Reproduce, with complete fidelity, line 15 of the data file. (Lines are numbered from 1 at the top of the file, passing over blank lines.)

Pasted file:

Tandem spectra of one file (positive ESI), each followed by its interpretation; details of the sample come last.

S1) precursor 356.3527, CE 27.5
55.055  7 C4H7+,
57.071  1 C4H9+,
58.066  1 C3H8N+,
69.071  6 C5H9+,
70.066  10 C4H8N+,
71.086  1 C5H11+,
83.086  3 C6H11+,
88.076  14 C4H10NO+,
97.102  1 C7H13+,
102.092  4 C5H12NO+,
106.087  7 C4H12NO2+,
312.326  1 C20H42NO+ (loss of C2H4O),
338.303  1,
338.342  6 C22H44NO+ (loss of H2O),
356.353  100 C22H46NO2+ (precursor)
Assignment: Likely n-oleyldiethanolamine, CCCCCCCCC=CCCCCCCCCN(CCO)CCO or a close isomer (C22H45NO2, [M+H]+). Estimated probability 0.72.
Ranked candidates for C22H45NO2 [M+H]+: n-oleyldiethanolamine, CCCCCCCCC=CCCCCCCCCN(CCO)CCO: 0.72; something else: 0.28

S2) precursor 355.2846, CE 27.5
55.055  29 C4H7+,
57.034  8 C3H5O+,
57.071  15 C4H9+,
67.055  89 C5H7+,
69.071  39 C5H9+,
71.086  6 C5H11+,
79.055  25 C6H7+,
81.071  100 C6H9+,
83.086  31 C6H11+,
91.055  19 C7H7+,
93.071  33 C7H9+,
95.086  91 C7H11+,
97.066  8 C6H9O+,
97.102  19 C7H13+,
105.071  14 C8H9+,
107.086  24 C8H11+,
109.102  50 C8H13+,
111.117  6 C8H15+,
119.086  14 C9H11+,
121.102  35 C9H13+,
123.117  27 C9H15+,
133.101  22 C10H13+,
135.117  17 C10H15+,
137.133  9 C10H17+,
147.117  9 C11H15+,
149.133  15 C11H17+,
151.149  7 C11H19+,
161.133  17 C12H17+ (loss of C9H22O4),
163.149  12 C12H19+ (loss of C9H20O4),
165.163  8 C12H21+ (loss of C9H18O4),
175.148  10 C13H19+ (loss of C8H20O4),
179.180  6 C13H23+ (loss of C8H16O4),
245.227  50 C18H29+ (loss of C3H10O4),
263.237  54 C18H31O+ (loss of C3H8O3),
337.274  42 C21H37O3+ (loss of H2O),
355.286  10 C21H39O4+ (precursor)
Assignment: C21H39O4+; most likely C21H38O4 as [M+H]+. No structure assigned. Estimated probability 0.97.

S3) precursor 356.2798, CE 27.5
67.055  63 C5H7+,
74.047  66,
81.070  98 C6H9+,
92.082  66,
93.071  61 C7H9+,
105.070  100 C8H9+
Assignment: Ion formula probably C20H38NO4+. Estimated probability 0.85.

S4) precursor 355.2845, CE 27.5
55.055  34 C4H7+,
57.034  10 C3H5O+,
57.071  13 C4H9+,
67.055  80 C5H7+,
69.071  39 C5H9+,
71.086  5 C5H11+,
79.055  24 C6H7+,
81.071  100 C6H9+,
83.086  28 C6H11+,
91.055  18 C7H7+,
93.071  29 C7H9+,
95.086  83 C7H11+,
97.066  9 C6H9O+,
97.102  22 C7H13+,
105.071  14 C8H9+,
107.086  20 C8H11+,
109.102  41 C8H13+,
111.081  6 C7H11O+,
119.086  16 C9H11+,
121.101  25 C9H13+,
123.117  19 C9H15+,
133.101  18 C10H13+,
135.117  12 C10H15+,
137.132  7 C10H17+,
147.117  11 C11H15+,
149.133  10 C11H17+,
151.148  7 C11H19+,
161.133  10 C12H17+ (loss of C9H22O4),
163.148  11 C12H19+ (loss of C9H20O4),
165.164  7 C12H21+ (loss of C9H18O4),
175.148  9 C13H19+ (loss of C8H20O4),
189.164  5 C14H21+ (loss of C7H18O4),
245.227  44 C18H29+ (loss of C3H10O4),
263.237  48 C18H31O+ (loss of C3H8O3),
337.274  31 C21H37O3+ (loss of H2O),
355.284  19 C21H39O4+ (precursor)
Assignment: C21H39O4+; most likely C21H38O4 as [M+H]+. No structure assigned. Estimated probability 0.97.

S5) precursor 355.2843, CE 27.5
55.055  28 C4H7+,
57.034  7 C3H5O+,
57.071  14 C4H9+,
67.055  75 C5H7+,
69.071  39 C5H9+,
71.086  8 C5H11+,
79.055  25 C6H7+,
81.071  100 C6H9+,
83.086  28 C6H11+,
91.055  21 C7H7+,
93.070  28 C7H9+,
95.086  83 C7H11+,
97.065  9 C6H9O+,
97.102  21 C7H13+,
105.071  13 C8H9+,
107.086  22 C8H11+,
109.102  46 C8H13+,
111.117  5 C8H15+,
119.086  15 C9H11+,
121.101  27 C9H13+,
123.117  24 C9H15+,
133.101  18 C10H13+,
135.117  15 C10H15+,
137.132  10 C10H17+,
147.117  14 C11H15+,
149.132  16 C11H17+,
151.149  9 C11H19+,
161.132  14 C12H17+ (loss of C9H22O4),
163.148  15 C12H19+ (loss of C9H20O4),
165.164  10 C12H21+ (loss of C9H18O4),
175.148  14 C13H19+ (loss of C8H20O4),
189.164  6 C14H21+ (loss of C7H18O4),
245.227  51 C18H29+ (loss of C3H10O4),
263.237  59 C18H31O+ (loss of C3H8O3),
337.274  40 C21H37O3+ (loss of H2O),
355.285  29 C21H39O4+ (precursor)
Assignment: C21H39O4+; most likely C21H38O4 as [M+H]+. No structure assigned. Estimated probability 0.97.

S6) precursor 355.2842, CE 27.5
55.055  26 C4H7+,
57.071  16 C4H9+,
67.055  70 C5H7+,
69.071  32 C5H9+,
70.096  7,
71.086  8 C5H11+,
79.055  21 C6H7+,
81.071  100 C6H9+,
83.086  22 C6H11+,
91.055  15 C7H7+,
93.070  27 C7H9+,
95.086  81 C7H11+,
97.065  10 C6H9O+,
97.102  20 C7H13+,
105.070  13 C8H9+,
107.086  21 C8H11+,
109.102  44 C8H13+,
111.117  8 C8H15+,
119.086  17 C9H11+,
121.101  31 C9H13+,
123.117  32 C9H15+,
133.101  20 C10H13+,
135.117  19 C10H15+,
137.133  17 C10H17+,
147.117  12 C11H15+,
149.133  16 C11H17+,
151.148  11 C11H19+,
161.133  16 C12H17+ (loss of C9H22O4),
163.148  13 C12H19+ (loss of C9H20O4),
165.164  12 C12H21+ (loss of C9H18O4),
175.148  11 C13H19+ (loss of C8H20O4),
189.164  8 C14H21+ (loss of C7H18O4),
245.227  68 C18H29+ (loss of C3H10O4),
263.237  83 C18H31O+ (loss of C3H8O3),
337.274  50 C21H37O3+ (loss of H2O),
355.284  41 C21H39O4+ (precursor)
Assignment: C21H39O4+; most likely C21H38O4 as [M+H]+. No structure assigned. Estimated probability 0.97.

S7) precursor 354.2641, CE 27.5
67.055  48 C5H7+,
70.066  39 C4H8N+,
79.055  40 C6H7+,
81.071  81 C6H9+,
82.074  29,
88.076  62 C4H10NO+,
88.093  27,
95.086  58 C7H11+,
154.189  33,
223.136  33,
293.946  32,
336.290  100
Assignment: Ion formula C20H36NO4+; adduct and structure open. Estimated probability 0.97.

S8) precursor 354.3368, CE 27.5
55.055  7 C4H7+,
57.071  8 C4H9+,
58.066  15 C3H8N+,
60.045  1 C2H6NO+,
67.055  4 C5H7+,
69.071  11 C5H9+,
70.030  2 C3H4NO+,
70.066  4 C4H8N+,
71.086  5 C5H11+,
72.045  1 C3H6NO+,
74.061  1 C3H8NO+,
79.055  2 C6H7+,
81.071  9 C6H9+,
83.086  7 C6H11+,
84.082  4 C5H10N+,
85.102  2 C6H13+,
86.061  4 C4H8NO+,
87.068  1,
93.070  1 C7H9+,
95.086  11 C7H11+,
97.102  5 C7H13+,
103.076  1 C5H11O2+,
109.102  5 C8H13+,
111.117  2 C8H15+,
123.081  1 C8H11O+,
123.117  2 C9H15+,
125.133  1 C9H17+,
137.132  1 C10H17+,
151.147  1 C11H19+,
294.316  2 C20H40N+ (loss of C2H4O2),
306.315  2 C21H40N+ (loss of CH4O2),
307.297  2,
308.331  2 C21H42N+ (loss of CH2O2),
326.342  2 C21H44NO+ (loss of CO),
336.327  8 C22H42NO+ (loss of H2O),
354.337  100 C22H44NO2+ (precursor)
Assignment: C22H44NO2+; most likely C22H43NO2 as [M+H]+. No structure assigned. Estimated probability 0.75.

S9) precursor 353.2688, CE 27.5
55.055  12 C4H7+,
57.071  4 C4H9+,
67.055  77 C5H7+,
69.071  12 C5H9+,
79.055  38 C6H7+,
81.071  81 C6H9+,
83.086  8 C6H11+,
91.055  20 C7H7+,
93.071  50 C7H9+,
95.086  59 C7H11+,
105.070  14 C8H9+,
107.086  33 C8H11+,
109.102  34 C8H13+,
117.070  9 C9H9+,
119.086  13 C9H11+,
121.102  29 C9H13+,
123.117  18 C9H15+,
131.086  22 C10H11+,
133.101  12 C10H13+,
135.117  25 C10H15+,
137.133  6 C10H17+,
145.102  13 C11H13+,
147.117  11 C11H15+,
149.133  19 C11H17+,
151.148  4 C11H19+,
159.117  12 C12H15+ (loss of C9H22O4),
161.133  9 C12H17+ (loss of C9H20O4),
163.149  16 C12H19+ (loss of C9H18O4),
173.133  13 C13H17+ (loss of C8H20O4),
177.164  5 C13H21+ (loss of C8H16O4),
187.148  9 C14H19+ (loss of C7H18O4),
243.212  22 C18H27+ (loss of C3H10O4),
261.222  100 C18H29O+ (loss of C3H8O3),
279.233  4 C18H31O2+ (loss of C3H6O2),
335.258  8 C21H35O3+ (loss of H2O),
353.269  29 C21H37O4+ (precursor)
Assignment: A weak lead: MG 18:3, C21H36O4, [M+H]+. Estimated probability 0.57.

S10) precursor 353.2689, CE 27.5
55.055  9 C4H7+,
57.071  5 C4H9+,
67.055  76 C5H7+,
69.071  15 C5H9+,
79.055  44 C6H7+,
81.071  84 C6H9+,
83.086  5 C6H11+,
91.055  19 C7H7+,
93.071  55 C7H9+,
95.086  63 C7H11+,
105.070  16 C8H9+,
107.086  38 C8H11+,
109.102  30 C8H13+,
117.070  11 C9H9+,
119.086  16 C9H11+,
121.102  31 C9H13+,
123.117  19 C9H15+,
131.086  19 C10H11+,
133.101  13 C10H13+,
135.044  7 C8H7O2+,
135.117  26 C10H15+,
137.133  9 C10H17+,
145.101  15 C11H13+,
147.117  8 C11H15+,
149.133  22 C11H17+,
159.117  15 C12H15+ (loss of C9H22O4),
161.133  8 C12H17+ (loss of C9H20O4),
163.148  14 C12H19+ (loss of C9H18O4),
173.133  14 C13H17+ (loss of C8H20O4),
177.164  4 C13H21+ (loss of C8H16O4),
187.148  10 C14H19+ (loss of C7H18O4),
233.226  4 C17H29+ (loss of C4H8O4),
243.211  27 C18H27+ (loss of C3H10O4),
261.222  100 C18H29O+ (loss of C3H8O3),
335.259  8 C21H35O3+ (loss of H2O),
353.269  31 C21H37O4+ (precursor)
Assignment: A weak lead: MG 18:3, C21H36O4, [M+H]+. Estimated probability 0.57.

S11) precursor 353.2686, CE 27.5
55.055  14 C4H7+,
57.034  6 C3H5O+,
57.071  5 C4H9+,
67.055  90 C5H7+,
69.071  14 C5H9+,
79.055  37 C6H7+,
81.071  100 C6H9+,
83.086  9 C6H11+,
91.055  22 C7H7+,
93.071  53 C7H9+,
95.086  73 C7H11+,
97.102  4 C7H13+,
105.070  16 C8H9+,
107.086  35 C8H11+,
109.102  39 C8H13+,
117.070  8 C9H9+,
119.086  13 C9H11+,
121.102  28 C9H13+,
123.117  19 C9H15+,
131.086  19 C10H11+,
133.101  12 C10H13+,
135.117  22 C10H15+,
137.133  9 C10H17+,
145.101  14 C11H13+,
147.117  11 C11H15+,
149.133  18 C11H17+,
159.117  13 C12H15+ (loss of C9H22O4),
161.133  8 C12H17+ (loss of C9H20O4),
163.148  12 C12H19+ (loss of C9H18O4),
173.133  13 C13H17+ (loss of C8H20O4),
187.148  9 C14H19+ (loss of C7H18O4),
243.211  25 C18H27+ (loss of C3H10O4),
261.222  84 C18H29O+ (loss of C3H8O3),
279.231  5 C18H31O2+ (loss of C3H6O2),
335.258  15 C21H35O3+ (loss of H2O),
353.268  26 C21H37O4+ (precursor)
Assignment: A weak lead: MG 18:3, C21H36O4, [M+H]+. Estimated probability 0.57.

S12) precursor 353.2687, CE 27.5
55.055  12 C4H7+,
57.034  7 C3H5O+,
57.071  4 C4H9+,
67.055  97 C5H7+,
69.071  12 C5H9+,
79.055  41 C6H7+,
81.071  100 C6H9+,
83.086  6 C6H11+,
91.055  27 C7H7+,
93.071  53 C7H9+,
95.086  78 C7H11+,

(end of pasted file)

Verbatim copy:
338.303  1,